Fast fashion is a business model that’s worth approximately 2.5 trillion dollars today. It’s a business model that consists of the endless cycle of new fashion trends popping up, taking advantage of underpaid workers to mass produce garments and clothing, just for them to be thrown away for the next trend.

Over the last decade, its prominence in the fashion world has gained tons and tons of attention. Both the good and bad. Fast fashion may seem like a good choice for younger consumers who are on a tight budget, but the environment and human rights violation around the corner puts an incredibly bad image on it. And for good reason.

The production of fast fashion is at the expense of the underpaid labourers that are living under the poverty line every single day. Their rights are miniscule, and there is no room for any of them to protest for better conditions and pay. Most workers are in desperate need of money and, therefore, they have to turn to such low-wage jobs such as this; no worker can afford losing their job due to some pushback. Majority of sweatshops take place in locations where labour is cheap, such as third-world countries like Bangladesh or India, and therefore weak labour laws are in place. Managers are quick to terminate those who don’t obey the rules, since they have more workers to bring in anyways. 

Along with the inhumane conditions, many of the practices done in these sweatshops are both exploitative and dangerous. Workers are forced into cramped sweatshops with barely any ventilation, and are being surrounded by toxic chemicals without the proper and necessary personal protective equipment. Many workers are being exploited by loopholes in the law, therefore making them work illegal overtime. Working sixteen to twenty hours a day is not uncommon. 

Last but not least, the degeneration of the environment is much less obvious. One singular sweatshop cotton shirt can take up to two thousand litres of water just because of how wasteful the methods are. The water polluted by fast fashion is always dumped back into the rivers and seas, endangering the citizens who rely on those supplies.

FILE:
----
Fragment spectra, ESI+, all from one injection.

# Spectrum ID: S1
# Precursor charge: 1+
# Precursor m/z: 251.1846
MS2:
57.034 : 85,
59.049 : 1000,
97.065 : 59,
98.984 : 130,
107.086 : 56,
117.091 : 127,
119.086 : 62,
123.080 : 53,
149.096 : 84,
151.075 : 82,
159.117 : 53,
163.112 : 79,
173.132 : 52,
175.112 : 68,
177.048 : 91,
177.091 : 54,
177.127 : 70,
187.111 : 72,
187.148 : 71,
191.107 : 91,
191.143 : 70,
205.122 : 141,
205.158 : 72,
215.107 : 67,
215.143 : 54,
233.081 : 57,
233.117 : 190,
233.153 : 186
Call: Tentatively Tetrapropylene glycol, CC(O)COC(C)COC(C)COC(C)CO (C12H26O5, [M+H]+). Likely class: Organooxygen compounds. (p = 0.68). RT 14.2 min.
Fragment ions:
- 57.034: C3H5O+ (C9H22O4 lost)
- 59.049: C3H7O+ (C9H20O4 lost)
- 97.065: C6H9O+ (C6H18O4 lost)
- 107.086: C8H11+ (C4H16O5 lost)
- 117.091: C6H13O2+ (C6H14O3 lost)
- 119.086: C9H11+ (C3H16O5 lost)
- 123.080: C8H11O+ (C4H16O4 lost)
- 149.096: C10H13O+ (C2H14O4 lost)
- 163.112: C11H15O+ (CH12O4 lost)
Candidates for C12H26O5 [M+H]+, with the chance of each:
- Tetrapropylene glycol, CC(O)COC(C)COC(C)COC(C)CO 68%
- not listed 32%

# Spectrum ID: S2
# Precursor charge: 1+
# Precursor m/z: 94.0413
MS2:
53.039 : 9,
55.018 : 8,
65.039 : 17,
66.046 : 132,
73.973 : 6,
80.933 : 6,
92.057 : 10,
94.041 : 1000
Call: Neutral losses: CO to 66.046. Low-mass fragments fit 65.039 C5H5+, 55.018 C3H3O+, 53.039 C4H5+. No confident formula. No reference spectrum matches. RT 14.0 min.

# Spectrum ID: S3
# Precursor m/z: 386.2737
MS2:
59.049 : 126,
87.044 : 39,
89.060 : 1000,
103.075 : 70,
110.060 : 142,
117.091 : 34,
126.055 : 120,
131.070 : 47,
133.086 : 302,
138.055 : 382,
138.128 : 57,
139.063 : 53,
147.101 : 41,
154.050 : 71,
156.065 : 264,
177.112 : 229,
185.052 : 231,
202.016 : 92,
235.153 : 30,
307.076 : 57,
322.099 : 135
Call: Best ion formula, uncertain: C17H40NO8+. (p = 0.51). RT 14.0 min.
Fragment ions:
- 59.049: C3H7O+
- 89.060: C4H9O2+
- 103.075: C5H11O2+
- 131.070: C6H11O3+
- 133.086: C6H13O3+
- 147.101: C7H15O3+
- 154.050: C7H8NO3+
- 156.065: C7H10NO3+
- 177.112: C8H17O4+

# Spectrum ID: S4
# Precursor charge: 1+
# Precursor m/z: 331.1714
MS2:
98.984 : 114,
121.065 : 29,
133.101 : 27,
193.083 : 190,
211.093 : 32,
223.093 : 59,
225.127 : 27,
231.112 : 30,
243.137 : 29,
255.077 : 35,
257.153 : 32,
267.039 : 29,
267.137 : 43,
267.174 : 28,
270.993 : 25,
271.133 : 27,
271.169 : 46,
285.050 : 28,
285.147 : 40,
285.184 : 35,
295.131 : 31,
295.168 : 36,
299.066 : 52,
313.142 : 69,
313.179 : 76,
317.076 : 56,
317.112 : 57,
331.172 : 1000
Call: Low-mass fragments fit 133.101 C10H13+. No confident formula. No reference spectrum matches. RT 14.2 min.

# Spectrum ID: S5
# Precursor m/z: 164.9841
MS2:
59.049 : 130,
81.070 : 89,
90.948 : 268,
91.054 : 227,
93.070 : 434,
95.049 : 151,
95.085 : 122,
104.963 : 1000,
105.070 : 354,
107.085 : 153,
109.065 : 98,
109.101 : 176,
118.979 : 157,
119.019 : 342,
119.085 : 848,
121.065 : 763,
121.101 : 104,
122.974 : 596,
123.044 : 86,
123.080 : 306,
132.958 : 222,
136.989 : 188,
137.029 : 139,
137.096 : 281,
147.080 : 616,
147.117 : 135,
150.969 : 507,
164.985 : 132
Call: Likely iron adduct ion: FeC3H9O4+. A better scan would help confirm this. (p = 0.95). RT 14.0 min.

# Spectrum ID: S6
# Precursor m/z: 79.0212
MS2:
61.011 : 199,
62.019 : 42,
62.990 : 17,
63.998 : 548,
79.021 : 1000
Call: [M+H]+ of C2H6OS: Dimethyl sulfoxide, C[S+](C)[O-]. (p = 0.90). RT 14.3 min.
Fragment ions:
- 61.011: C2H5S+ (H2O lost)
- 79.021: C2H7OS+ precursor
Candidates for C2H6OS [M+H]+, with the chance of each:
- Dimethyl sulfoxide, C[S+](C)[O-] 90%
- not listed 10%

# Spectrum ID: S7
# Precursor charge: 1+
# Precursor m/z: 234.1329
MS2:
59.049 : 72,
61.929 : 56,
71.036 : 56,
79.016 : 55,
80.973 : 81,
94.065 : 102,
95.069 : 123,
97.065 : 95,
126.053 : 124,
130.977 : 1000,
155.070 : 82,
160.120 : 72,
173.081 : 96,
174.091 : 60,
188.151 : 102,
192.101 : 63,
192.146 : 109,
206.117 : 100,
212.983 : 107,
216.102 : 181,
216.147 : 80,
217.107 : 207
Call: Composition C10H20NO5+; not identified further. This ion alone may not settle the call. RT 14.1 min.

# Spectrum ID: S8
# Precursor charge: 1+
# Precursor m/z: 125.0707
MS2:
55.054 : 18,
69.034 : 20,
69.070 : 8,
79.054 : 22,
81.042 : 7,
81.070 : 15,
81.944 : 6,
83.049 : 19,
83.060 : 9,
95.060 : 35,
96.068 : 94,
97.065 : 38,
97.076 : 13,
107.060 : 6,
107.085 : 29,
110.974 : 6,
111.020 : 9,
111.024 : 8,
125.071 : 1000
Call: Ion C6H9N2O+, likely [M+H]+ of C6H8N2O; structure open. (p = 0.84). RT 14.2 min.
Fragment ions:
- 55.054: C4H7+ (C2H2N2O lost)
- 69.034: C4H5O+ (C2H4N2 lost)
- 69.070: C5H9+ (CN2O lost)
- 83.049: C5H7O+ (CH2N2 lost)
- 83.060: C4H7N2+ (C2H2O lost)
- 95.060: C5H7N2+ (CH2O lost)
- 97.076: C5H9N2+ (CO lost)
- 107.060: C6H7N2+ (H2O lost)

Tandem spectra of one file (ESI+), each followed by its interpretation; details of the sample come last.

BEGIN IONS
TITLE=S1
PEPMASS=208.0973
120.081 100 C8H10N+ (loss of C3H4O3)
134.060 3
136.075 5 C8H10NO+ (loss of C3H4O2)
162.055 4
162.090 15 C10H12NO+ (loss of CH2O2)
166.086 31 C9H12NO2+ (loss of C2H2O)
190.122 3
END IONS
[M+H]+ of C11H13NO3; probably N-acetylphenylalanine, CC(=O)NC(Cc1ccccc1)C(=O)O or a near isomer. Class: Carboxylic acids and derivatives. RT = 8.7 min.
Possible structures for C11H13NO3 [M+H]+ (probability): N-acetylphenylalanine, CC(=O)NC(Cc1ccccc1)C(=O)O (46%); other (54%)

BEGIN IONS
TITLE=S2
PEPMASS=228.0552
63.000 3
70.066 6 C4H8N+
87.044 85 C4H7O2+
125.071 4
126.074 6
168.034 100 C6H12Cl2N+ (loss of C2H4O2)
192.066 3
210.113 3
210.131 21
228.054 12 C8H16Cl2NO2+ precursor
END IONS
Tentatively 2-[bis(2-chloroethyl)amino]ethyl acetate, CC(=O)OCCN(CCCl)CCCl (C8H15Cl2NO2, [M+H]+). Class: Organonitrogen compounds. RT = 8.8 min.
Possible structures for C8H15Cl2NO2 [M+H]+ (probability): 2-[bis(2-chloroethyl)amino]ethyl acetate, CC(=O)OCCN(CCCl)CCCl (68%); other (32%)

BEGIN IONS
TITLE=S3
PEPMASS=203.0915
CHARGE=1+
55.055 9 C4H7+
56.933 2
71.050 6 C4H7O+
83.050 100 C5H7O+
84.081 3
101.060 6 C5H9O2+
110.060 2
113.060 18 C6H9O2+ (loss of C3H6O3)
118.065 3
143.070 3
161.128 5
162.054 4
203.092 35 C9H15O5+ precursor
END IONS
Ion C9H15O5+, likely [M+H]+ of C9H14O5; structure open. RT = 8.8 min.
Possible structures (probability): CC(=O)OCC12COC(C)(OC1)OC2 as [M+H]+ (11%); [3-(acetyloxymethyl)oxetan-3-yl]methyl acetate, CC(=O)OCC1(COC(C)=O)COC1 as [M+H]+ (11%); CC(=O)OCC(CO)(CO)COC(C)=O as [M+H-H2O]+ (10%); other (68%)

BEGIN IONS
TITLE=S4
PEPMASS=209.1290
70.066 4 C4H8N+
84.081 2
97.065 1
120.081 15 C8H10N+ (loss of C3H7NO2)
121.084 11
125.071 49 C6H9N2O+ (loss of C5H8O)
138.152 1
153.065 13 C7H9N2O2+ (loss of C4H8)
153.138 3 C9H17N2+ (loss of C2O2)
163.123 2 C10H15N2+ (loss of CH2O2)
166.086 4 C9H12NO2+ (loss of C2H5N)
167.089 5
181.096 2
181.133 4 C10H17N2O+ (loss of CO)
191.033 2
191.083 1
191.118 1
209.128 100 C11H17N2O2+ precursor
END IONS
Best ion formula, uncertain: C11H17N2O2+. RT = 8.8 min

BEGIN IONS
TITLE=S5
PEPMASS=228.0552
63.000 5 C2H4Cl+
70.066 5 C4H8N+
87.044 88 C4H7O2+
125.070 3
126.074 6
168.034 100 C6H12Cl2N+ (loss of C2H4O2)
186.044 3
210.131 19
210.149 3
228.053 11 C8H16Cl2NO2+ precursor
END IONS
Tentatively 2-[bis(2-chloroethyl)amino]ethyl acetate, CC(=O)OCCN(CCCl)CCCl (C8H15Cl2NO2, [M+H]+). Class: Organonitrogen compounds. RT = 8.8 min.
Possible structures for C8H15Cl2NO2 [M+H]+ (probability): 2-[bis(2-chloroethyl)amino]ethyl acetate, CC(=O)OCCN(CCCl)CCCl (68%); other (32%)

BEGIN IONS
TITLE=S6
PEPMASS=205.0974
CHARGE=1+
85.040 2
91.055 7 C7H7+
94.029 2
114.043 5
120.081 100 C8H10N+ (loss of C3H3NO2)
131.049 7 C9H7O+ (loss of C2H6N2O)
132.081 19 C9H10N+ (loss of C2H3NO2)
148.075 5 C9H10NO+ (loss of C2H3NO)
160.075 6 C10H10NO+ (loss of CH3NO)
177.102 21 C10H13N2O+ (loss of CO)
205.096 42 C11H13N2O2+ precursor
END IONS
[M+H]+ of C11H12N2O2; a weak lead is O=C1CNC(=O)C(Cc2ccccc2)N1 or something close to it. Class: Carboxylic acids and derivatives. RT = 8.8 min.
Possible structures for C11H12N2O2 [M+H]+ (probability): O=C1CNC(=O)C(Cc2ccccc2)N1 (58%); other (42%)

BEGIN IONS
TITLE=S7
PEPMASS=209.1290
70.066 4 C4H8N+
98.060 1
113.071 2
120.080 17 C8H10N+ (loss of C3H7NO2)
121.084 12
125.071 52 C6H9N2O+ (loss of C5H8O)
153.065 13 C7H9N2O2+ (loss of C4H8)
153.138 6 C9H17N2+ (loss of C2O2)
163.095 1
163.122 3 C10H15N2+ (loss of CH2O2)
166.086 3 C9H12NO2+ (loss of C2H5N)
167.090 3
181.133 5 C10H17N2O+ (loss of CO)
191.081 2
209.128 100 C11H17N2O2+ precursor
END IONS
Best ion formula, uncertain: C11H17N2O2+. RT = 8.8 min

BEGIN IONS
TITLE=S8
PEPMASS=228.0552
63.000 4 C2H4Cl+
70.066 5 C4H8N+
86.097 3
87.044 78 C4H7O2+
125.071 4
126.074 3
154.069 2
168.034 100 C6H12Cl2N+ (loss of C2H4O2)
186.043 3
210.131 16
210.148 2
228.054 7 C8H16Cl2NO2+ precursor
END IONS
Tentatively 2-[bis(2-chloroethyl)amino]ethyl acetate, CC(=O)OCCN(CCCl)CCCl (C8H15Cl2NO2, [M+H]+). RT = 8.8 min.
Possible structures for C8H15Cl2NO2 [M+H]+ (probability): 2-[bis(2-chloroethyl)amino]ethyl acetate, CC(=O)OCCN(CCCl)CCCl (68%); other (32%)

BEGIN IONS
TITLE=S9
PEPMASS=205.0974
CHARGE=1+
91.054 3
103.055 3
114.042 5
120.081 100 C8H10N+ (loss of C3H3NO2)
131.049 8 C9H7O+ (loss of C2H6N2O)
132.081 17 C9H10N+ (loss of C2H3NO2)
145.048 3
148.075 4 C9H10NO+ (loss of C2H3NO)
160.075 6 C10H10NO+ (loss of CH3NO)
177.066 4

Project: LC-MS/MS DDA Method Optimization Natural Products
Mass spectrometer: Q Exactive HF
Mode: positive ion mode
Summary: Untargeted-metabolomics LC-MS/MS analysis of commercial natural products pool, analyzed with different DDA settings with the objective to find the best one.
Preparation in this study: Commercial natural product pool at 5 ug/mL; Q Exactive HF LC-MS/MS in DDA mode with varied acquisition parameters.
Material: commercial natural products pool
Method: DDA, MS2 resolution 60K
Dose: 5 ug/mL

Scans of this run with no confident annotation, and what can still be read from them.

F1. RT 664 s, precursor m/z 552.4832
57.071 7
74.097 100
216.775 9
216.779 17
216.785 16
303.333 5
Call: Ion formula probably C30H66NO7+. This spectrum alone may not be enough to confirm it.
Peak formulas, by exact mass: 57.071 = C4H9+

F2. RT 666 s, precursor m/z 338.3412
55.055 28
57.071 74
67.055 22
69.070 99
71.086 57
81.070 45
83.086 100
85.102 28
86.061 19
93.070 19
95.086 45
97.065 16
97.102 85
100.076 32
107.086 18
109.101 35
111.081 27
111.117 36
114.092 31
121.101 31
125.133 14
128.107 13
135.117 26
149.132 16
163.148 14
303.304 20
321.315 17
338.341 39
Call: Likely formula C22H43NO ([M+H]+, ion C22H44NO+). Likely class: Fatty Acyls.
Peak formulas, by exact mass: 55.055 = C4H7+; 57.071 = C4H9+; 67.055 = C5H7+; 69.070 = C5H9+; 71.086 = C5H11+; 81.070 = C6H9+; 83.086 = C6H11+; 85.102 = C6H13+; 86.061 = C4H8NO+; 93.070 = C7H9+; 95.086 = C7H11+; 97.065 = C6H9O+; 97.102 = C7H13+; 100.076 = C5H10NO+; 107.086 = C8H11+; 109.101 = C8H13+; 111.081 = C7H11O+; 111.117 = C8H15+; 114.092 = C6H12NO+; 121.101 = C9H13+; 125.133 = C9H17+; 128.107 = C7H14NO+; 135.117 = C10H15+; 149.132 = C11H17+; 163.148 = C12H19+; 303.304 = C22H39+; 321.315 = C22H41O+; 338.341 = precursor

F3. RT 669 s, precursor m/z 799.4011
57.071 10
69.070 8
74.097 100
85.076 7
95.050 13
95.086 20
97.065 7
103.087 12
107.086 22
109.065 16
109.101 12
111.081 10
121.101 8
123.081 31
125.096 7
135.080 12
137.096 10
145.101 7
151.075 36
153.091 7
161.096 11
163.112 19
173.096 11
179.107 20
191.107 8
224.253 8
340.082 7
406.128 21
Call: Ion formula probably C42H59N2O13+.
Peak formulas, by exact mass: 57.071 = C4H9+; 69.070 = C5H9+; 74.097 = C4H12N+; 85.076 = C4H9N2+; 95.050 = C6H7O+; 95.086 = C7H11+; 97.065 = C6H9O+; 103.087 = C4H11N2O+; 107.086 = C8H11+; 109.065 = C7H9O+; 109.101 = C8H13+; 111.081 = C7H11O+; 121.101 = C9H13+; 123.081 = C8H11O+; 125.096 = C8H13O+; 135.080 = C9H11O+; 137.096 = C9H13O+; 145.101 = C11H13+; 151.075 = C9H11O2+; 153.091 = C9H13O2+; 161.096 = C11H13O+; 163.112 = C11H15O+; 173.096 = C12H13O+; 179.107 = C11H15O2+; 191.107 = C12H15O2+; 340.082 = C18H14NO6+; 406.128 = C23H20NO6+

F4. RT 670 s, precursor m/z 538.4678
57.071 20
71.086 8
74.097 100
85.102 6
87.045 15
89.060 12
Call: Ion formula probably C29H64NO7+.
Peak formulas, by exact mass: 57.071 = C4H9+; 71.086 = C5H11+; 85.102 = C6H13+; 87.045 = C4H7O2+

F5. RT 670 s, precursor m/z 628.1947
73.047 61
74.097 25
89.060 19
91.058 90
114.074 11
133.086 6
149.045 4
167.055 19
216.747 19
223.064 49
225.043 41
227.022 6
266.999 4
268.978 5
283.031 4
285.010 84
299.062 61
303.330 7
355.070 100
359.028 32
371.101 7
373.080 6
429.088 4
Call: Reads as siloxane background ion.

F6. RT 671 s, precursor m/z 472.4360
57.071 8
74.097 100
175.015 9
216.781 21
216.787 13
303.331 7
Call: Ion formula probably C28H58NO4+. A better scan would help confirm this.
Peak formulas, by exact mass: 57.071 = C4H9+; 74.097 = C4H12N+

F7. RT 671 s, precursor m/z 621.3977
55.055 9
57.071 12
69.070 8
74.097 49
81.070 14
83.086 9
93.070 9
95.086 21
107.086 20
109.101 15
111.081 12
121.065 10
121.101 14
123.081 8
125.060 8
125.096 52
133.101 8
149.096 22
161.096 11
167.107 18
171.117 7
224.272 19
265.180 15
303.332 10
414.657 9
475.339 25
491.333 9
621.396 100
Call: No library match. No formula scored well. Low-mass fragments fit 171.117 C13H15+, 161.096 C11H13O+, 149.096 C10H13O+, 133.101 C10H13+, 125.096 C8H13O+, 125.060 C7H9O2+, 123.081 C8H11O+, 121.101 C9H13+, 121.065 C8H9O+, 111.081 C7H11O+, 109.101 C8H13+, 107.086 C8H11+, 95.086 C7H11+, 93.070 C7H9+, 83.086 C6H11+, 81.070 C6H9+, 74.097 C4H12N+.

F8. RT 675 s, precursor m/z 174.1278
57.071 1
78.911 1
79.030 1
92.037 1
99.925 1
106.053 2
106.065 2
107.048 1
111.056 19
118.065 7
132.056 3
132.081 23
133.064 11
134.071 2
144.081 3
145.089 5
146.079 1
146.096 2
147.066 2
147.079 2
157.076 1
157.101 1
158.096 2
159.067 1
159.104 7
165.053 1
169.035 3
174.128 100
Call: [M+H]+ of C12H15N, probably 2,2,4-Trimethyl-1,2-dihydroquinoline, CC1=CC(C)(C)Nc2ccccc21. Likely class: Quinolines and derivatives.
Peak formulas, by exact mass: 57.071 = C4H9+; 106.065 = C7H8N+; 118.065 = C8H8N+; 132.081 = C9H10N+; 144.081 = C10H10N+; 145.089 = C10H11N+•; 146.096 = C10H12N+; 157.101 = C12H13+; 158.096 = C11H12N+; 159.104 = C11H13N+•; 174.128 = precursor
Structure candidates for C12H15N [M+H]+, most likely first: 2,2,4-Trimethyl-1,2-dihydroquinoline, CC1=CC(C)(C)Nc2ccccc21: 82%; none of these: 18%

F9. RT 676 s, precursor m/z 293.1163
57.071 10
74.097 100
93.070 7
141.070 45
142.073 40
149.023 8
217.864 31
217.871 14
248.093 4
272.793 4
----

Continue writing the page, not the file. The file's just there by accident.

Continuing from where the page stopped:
It’s not only the production of clothing that is environment degeneracy, it’s the aftermath as well. In 2022, around two million tons of clothing and textiles landed up in the landfill, many of those garments were underworn and would have lasted longer if the owner didn’t throw them away.

Fast fashion is an iceberg which has way too many secrets hidden beneath the water. It’s both dangerous to our environment and to our people. Think twice before buying that piece of clothing from Shein.

16th May, 2023
Emma Li

Leave a Reply

Your email address will not be published. Required fields are marked *

You May Also Like

What does “Virtue Mine Honour” really mean?

A look into the school’s 43-year-old motto…

The Final Push For Cambridge Students: Staying Disciplined Over The Holidays

Some last-minute advice for all the Cambridge students.

Junior Milestones: Yay or Nay?

Just a junior’s take on junior milestones.

The Life-Long Friendships We Make

Out of 2,800 students at Macleans, I have a small circle of close friends who I cherish